Scott internalized the advice and was able to redeem herself at the next pitch competition she attended which was Noire Tank, which she describes as “the Black Shark Tank” where she pitched to YouTuber and Beauty Influencer Jackie Aina who flew her out to Los Angeles, California and covered other expenses for Scott. It was at that competition that Scott secured her first grant.

By the time she stepped in front of the Sharks at her July 2021 taping, Scott had already mastered the skill of how to tailor her pitch and delivery for each competition she did. The journey from receiving the email in February 2021 to finally being able to make it to the show was an arduous one. “Along the way they say ‘there’s still a chance you might not tape.’ And so the day we were finally there, we had been waiting in our trailer since like ten or eleven and we didn’t get to go out until like [after] four.”

Once inside the room, Scott said she could feel her heart and adrenaline pumping. Standing alongside Fantroy, her first full-time employee who she was allowed to bring along for moral support, Scott started pitching to the Sharks. “Hi Sharks!” Scott and Fantroy said enthusiastically in unison.

“It's different than what you see on TV,” Scott says. “The straight faces and just everyone smiling and they laugh at certain parts of our pitch and they’re engaged and, once you finish Mark was like, ‘excellent job,’ and everyone looks pleased with our pitch. So it went really well with our pitch, we didn’t mess up any lines. So we were really excited.”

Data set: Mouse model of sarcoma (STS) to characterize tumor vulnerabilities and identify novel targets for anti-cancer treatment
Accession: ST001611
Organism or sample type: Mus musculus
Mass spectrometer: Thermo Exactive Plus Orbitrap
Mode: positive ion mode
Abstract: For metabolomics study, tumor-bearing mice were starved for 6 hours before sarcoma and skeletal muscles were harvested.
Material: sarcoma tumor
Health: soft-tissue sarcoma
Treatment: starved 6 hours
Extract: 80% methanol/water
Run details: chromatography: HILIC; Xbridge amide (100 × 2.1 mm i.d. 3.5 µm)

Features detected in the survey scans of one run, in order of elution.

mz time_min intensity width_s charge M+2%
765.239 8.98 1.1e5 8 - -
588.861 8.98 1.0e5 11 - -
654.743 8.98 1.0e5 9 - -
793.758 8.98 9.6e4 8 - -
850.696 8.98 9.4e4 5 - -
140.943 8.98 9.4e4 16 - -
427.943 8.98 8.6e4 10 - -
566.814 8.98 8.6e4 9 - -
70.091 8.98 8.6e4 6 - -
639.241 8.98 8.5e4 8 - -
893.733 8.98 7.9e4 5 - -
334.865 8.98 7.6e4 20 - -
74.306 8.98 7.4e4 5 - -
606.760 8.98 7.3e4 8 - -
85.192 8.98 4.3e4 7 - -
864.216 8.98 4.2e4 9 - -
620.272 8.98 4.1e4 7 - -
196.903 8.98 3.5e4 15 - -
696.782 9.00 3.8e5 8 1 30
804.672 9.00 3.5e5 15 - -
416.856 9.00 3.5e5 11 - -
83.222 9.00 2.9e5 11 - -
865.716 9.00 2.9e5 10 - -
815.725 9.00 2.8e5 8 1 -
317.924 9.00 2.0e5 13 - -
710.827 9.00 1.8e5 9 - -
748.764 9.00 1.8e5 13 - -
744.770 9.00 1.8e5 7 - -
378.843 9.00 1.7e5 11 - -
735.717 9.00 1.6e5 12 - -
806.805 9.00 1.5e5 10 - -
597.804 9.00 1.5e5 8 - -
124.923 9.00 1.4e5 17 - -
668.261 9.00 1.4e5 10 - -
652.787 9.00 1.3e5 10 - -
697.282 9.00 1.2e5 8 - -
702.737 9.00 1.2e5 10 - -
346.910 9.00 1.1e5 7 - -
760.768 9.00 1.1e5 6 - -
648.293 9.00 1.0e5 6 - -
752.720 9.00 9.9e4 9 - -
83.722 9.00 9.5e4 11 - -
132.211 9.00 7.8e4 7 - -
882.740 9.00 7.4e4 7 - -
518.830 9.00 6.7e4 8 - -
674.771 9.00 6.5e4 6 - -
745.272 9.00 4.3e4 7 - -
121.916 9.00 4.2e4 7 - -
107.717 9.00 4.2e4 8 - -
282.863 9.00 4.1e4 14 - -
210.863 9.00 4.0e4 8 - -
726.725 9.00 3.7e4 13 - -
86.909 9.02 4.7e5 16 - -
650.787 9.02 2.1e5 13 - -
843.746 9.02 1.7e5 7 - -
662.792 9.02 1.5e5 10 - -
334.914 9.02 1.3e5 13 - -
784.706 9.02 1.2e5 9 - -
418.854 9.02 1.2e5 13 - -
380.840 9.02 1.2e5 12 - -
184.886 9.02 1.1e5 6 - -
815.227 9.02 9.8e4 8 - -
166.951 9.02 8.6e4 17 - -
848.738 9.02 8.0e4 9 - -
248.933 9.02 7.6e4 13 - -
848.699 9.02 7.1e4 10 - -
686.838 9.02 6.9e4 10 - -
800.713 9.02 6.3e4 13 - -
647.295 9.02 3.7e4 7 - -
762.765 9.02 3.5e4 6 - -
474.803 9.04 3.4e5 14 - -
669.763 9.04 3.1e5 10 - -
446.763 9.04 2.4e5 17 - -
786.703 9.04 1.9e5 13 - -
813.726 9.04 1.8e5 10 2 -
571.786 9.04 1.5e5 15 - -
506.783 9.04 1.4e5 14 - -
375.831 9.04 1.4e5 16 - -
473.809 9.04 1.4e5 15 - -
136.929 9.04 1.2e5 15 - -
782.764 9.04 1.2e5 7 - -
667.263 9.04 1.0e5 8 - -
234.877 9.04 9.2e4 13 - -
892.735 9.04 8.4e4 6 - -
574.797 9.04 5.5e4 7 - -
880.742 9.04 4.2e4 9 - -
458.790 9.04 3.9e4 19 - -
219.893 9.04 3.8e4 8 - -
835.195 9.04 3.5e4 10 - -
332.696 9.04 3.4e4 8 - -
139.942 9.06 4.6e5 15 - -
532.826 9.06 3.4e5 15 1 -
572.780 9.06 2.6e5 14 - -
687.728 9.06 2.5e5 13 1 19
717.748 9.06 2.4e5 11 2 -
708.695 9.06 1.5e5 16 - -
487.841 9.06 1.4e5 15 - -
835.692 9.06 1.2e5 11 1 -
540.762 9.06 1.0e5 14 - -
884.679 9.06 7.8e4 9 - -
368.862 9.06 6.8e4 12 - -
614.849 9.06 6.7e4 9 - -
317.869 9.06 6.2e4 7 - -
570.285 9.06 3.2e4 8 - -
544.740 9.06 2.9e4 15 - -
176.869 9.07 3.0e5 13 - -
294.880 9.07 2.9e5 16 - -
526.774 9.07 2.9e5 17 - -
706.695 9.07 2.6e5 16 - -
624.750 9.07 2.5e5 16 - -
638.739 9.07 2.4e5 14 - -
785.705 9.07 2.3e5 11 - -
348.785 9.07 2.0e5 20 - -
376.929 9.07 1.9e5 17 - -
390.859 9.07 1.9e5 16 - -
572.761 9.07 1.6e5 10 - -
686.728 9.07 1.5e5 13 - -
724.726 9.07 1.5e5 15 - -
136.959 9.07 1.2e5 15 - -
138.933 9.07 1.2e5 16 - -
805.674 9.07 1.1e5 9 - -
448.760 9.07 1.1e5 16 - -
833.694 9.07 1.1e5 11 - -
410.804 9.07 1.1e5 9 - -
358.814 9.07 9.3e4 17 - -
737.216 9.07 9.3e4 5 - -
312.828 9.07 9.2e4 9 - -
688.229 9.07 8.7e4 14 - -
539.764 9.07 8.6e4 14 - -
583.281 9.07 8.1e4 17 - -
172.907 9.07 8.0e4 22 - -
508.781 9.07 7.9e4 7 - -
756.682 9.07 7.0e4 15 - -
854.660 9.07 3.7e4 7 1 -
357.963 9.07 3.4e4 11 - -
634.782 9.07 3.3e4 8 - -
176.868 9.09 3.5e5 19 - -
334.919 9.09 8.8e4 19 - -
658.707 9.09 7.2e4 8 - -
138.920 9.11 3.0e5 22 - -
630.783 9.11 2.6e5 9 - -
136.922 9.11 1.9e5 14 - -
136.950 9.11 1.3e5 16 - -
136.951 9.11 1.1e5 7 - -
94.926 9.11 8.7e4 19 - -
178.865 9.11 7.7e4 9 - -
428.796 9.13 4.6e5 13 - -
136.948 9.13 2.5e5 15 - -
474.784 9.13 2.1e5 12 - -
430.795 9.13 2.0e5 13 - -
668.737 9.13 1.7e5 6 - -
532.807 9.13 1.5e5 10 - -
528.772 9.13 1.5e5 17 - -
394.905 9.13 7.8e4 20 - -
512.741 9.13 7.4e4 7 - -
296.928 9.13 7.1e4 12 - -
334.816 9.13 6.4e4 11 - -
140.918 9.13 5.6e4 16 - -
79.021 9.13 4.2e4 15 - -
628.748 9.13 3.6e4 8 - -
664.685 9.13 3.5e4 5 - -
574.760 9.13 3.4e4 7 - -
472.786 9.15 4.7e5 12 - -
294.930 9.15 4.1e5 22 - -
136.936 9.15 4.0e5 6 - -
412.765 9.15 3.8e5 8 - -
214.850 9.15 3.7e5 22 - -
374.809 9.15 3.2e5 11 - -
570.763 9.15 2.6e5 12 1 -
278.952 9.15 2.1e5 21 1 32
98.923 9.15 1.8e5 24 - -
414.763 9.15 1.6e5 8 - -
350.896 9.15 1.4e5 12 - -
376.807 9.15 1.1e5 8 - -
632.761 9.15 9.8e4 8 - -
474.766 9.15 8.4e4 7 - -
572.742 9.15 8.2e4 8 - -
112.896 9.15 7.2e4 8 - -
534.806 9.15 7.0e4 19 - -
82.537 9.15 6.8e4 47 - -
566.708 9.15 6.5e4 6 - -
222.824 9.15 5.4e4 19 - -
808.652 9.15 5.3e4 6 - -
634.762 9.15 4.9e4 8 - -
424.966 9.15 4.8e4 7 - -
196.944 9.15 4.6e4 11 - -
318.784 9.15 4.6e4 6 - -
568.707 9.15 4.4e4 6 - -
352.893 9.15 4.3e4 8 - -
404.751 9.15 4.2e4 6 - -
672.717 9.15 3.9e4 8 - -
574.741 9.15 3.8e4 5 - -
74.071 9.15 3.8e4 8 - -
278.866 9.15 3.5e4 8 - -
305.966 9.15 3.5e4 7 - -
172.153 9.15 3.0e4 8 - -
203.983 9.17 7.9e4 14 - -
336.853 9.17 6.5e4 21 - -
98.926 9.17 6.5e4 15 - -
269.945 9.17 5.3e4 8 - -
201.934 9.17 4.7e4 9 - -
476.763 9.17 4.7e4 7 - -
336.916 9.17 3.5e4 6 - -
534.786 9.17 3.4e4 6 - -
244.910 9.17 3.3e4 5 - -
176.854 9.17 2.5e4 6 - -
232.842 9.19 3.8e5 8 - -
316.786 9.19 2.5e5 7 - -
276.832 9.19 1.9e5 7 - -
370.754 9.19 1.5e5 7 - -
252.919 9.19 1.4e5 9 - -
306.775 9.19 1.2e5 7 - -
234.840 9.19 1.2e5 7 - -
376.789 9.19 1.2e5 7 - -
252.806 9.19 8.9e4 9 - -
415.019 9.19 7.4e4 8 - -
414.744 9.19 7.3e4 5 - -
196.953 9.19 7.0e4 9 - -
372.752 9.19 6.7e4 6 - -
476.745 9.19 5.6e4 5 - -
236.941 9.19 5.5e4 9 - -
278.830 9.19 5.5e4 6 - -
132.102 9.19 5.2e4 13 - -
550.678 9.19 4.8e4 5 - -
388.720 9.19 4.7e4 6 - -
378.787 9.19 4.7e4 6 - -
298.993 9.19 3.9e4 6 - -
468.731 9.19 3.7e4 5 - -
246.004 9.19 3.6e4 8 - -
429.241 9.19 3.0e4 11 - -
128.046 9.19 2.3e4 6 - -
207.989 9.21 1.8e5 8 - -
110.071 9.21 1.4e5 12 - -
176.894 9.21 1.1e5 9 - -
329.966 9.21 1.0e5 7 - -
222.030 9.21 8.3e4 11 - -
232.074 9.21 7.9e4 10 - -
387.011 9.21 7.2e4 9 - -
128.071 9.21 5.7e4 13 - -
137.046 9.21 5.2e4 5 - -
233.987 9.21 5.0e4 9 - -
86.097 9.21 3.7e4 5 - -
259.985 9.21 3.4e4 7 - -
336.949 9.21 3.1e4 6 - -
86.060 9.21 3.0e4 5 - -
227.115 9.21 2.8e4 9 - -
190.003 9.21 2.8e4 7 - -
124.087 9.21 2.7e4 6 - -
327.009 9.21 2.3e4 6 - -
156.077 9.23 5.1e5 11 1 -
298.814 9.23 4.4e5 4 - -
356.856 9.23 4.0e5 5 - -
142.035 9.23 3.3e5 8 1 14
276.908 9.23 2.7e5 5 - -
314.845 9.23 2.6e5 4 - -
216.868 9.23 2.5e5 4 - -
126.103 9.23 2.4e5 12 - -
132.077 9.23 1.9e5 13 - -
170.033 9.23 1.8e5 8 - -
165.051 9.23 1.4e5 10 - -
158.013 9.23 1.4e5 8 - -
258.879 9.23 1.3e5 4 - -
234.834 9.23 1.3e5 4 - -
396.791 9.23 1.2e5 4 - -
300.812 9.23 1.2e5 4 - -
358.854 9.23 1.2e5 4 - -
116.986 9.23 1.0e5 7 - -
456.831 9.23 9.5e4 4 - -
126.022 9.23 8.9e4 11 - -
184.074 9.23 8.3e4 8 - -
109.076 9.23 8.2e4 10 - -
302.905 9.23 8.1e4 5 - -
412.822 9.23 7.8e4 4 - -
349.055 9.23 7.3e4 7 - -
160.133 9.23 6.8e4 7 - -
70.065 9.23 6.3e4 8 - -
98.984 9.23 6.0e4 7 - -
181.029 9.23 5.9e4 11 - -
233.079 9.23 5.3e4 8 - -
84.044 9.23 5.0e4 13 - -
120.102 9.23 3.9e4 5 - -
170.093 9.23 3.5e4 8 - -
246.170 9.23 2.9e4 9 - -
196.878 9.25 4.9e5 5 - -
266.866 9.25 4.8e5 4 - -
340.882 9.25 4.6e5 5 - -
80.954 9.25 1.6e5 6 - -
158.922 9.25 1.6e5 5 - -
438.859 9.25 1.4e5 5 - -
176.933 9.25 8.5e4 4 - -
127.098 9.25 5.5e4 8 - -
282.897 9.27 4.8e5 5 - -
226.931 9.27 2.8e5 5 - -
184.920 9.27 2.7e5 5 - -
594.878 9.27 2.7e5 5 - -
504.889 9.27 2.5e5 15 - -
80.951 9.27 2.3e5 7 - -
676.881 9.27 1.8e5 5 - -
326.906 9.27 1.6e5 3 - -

Myisha Fantroy and Alicia Scott, Shark Tank

ABC/Christopher Willard

In a rare feat, Scott was able to secure the investment of two of the Sharks, Lori Grenier and guest Shark, Good American and Skims co-founder Emma Grede. “It's been so nice because Emma sits on the board of the Fifteen Percent Pledge,” Scott says. “She knows all about the struggles of Black businesses, not only with trying to get investments, but also trying to have space with retailers and making space in our industry. So it's really nice to have an investor who looks like me and understands the challenges.”

Grenier and Grede have been incredibly hands-on as investors according to Scott. “[Grede] has been so on the ball with just being there for us and being so accessible,” she says.” And with Lori …she's the one that's like seen it all, she's done it all. So she comes with her own perspective and experience on how things will move, the, how things will move. So it's been a great interaction and great relationship.”

In the time that has passed since her appearance on Shark Tank, Scott says that she’s grown exponentially as an entrepreneur. “I started this like mixing things in my living room with $150. And so to now be on a national TV stage like Shark Tank, sitting in front of investors who have just seen it all is magnificent.”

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Featured image by ABC/Christopher Willard